PITTSBURGH — The Jets were quiet all week.
Not much changed once the game started. By the time they made some noise, it was simply too late.
Coach Rex Ryan's big-mouthed bunch was shut down and shut up in the first half by Pittsburgh on Sunday, as the Jets' defense was dominated by Ben Roethlisberger, Rashard Mendenhall and the Super Bowl-bound Steelers 24-19.
After a loud run through the postseason that had the Jets in the AFC Championship Game for the second straight year, New York couldn't get anything until a second-half comeback fell short.
And it was because of a slow start that lacked the intensity of the Jets' first two playoff wins.
Ryan's aggressive defense was leaky from the beginning, allowing Pittsburgh gain after big gain as the Steelers jumped to a 24-0 lead that the Jets couldn't recover from.
"They made plays when they had to," Ryan said, "and that's why they're moving on."
Ryan said all season he thought his team would win the Super Bowl, boldly scribbling "Soon To Be Champs" on an ESPN bus during training camp. On Friday, he reiterated that he wanted to see green and white confetti, wanted the celebratory hats and T-shirts and to raise the trophy as AFC champions.
It wasn't to be. Again.
Two trips to the AFC title game, and two disappointing walks off the field by Ryan and the Jets. New York lost at Indianapolis last season.
"I would change the outcome of this game and that's the only thing I would change," Ryan said. "We don't need to apologize to anybody. We'll be back, you'll see."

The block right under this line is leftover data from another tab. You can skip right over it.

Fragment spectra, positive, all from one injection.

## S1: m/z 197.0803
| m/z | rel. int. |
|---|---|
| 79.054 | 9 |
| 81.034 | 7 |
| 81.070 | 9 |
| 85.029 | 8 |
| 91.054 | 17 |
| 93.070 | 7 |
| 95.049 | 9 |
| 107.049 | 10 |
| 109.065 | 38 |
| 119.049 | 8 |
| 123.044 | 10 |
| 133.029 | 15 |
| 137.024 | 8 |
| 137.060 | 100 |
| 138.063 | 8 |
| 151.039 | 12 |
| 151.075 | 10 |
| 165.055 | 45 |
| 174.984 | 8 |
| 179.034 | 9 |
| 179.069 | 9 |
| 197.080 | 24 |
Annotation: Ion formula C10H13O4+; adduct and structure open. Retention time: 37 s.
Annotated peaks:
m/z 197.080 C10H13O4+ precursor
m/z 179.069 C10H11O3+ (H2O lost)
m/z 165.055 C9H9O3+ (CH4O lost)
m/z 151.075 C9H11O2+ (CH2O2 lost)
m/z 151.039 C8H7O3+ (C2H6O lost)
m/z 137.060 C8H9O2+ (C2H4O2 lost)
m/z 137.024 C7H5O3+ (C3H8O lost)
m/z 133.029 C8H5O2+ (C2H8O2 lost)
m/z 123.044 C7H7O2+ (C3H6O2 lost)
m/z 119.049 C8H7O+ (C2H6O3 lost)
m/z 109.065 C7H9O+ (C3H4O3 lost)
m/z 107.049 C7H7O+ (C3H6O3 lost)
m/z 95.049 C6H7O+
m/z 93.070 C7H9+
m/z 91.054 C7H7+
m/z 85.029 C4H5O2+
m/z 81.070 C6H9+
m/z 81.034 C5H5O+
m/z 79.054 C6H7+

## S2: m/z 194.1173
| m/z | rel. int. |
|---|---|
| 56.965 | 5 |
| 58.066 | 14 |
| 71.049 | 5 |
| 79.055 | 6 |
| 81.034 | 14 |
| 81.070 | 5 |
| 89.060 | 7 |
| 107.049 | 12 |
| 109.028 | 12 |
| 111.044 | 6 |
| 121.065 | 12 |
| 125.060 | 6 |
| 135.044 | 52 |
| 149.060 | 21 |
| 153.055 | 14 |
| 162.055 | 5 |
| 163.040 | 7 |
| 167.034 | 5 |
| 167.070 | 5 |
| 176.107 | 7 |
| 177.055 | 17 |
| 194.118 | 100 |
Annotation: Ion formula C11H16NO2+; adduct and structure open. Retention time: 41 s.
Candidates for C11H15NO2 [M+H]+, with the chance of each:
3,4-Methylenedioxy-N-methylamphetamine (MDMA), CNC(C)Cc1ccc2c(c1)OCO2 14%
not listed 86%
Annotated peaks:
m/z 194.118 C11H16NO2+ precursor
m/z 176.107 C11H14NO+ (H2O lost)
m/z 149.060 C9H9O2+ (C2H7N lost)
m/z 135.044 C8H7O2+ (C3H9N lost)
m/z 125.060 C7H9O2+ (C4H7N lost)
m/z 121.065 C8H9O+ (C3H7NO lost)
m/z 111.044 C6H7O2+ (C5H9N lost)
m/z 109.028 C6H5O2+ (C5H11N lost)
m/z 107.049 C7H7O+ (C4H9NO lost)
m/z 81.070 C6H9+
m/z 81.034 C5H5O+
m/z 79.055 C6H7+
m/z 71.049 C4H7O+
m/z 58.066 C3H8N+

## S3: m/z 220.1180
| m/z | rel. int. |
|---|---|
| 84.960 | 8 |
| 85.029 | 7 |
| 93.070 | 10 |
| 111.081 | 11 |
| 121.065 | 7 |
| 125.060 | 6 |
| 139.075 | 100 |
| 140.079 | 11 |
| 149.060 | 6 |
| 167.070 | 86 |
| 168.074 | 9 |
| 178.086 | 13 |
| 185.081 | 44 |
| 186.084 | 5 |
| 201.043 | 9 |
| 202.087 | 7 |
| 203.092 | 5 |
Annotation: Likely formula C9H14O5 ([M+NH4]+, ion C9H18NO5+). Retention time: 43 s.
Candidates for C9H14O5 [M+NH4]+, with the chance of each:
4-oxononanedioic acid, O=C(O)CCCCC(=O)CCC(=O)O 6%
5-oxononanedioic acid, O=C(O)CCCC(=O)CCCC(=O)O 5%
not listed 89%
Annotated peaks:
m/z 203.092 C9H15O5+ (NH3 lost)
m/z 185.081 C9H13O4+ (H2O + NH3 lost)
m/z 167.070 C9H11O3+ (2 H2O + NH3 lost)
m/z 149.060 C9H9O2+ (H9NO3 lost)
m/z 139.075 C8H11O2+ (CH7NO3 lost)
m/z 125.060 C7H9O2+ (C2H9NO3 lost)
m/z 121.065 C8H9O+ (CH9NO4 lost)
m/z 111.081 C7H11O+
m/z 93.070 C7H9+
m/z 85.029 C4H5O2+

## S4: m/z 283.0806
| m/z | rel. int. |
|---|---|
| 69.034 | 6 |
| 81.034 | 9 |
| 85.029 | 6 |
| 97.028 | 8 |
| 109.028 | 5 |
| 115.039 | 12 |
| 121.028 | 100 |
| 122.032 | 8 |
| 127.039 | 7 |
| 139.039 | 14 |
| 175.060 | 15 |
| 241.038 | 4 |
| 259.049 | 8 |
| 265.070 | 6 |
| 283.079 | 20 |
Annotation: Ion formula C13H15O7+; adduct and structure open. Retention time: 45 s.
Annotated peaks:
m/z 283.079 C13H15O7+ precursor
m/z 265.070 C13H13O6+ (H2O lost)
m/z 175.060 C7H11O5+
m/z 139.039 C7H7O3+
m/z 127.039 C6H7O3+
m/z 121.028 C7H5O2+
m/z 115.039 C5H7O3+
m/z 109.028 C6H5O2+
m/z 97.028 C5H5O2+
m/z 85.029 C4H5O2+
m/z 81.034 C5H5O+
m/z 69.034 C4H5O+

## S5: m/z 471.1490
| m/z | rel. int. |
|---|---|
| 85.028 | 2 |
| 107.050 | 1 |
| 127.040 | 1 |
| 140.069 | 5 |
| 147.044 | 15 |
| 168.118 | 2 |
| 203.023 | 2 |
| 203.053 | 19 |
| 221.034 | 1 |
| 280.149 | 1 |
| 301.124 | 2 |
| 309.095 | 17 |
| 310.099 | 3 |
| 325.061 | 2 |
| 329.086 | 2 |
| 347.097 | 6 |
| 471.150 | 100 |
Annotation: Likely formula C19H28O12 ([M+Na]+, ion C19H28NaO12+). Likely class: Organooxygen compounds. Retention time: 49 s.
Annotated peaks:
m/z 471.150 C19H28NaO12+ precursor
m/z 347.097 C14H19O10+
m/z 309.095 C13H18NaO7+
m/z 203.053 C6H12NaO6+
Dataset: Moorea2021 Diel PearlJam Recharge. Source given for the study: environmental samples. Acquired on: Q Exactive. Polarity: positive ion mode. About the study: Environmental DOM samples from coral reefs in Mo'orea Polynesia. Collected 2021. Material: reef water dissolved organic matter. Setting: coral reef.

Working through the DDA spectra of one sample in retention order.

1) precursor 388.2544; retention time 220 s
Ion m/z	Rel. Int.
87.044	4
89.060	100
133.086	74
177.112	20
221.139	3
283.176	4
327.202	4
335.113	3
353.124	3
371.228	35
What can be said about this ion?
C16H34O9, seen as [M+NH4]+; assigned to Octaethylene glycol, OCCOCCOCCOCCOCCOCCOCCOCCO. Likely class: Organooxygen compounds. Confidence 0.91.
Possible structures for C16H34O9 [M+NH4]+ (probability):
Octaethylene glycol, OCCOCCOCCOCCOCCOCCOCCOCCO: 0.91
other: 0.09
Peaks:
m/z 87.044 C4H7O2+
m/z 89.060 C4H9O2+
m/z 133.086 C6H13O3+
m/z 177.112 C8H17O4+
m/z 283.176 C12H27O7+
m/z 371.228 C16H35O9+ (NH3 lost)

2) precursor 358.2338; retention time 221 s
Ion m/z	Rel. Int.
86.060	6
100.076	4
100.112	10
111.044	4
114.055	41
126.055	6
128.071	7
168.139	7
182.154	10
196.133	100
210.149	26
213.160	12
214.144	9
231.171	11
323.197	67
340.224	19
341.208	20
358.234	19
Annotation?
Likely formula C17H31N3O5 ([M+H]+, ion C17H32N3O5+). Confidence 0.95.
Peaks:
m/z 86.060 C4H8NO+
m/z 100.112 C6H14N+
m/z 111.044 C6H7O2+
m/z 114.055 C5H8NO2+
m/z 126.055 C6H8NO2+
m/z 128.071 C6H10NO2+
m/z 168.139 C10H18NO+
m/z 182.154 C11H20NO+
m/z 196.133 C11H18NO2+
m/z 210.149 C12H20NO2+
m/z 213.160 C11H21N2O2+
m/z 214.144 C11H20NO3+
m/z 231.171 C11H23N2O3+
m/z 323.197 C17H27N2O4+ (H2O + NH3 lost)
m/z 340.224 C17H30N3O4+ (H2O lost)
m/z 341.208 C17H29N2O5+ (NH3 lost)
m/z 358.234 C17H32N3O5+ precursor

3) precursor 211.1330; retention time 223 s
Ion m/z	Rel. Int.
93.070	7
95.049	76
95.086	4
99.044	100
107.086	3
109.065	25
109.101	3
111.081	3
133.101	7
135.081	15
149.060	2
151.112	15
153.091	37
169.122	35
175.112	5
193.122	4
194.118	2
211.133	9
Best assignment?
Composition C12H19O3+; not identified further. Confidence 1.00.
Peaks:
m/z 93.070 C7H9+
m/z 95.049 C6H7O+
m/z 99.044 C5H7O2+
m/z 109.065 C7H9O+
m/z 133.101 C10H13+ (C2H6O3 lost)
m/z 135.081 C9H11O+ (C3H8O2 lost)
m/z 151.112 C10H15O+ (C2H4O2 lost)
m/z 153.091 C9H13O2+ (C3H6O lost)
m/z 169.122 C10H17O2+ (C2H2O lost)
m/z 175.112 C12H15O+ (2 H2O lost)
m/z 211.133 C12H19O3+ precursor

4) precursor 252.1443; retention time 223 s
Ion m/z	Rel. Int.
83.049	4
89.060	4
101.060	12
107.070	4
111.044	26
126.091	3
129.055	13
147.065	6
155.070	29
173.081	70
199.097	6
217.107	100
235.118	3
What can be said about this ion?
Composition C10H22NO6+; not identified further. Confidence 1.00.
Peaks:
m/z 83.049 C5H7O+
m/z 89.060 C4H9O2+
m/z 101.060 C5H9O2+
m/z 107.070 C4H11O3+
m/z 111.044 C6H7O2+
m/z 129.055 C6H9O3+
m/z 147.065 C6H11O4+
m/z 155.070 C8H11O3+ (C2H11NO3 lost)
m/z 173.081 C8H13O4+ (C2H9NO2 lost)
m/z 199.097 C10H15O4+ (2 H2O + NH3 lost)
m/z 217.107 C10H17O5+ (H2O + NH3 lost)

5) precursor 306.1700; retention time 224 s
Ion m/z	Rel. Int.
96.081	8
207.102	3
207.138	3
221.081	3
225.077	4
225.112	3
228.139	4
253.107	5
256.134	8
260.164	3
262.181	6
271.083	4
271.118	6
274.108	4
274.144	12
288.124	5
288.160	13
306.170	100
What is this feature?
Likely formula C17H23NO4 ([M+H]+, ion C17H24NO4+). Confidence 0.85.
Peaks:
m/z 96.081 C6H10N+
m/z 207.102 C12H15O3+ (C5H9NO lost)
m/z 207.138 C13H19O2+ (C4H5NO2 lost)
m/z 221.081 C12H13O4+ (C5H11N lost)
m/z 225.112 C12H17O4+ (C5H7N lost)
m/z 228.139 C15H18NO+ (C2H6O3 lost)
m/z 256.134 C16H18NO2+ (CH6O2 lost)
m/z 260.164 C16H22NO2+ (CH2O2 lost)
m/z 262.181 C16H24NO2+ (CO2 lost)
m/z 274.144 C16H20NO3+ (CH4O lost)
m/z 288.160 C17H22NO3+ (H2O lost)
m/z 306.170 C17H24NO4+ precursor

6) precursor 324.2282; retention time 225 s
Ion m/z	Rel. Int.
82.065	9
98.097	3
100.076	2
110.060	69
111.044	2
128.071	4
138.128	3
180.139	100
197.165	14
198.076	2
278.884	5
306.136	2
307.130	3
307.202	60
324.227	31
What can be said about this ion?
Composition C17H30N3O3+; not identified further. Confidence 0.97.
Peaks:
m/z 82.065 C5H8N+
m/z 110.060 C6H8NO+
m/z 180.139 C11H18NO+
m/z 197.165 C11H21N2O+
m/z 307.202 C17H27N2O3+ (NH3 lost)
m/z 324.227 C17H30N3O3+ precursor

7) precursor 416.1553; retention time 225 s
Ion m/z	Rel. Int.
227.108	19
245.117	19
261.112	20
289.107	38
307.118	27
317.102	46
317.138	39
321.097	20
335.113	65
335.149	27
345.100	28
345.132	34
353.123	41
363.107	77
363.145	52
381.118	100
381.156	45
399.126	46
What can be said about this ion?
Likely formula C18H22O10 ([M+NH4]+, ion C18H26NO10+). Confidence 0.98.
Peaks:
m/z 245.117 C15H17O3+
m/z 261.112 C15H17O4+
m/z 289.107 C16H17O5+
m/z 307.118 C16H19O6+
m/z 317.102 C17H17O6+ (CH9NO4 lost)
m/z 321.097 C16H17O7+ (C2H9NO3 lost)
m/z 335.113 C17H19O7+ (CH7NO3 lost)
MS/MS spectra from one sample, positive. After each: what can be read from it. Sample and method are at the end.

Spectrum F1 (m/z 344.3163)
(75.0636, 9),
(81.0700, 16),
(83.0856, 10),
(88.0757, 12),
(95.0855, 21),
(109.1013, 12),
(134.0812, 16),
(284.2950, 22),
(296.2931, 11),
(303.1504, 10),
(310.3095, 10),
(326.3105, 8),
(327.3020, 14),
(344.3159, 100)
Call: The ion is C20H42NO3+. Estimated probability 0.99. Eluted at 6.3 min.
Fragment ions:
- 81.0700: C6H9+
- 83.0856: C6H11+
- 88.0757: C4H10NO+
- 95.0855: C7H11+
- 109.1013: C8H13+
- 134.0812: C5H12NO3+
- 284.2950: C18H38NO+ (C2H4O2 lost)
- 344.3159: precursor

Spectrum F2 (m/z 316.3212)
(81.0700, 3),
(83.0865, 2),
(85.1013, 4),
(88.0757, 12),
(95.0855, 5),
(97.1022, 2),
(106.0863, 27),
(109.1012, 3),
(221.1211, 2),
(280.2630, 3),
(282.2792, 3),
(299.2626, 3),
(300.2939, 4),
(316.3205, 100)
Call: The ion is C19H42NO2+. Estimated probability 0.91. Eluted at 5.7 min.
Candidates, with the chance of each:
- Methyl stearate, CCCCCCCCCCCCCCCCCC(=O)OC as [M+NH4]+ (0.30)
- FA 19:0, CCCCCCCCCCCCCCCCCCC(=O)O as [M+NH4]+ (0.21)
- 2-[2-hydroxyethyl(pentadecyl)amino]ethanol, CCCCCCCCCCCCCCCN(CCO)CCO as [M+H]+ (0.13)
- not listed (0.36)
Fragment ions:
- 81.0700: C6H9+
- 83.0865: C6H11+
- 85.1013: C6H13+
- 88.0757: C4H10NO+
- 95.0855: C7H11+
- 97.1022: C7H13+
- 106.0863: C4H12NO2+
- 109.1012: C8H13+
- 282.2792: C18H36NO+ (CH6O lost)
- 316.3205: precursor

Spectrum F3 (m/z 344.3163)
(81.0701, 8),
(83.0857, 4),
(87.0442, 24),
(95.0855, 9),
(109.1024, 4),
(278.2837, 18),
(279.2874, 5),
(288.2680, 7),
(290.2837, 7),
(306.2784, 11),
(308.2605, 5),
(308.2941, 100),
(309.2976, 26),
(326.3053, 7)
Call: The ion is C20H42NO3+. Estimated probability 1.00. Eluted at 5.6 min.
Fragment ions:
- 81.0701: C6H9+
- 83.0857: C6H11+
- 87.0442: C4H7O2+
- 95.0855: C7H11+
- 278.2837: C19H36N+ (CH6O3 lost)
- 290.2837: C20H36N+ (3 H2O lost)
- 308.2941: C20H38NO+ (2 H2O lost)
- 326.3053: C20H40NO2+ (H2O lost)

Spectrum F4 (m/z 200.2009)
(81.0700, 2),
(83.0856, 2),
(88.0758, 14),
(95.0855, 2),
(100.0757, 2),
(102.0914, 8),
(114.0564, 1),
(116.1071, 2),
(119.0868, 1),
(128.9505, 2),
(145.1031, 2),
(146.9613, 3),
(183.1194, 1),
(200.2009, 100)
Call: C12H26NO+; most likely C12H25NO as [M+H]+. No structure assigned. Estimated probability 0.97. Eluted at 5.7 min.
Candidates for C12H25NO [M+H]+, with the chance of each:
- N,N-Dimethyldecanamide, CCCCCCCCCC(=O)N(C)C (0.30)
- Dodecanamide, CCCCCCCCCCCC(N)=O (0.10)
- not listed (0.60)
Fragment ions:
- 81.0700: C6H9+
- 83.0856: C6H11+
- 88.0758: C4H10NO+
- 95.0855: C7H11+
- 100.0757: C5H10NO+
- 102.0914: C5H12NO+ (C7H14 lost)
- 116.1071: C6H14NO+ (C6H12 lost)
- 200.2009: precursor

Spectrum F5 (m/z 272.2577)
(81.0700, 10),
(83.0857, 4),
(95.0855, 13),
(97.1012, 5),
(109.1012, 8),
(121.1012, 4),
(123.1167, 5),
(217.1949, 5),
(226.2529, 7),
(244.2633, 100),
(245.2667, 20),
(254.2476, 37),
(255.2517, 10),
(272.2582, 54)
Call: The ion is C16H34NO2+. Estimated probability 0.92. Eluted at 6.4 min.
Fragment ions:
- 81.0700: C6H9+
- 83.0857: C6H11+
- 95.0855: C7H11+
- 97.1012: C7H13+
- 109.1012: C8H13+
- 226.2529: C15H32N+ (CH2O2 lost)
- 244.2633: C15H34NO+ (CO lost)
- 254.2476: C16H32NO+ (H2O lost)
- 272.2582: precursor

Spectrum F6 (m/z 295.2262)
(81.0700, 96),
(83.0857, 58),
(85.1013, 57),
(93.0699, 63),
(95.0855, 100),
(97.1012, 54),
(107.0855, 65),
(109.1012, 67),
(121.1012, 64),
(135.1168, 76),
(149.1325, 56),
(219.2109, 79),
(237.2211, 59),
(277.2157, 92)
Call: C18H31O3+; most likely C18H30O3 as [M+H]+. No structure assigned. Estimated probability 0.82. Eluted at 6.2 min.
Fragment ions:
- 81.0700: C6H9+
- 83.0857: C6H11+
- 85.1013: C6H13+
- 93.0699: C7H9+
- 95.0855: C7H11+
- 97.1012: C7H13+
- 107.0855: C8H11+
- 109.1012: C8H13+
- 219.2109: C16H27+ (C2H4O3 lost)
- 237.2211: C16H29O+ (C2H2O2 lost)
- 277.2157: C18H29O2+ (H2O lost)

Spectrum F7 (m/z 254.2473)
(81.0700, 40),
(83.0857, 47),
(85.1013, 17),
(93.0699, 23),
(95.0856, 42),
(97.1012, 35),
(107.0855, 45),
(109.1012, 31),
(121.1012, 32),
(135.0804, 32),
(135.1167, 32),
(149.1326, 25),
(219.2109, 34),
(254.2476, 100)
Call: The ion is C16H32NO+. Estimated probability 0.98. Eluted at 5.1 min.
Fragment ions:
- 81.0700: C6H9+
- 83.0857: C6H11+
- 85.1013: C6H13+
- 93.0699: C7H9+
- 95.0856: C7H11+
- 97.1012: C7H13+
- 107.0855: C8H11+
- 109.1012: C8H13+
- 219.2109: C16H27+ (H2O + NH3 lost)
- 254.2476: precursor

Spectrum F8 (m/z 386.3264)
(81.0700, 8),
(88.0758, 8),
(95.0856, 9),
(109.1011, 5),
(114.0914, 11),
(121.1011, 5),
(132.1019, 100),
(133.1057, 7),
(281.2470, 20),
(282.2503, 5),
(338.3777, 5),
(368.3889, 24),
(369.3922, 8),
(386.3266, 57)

POUNCEY INJURY: Steelers C Maurkice Pouncey left in the first quarter with a high left ankle sprain.
Pouncey, a former Florida standout, was helped off after Jets LB Bryan Thomas got pushed back into the rookie center. Thomas rolled over the back of Pouncey's leg on a 7-yard pass from Ben Roethlisberger to Hines Ward to the New York 1.
Pouncey was replaced by Doug Legursky; there were two fumbles on exchanges between Legursky and Roethlisberger.
INSPIRING CAPTAINS: A week after the Jets carried his jersey to midfield, former DE Dennis Byrd joined them as an honorary captain for the pregame coin toss. His career ended in 1992, when he broke his neck during a game, leaving him temporarily paralyzed. Three months later, he walked on crutches to a news conference.
Former Super Bowl winners Franco Harris and Rocky Bleier were honorary captains for Pittsburgh. Bleier has his own comeback story, recovering from combat wounds suffered during the Vietnam War (he was drafted by the Army after his rookie year) to play 10 more seasons.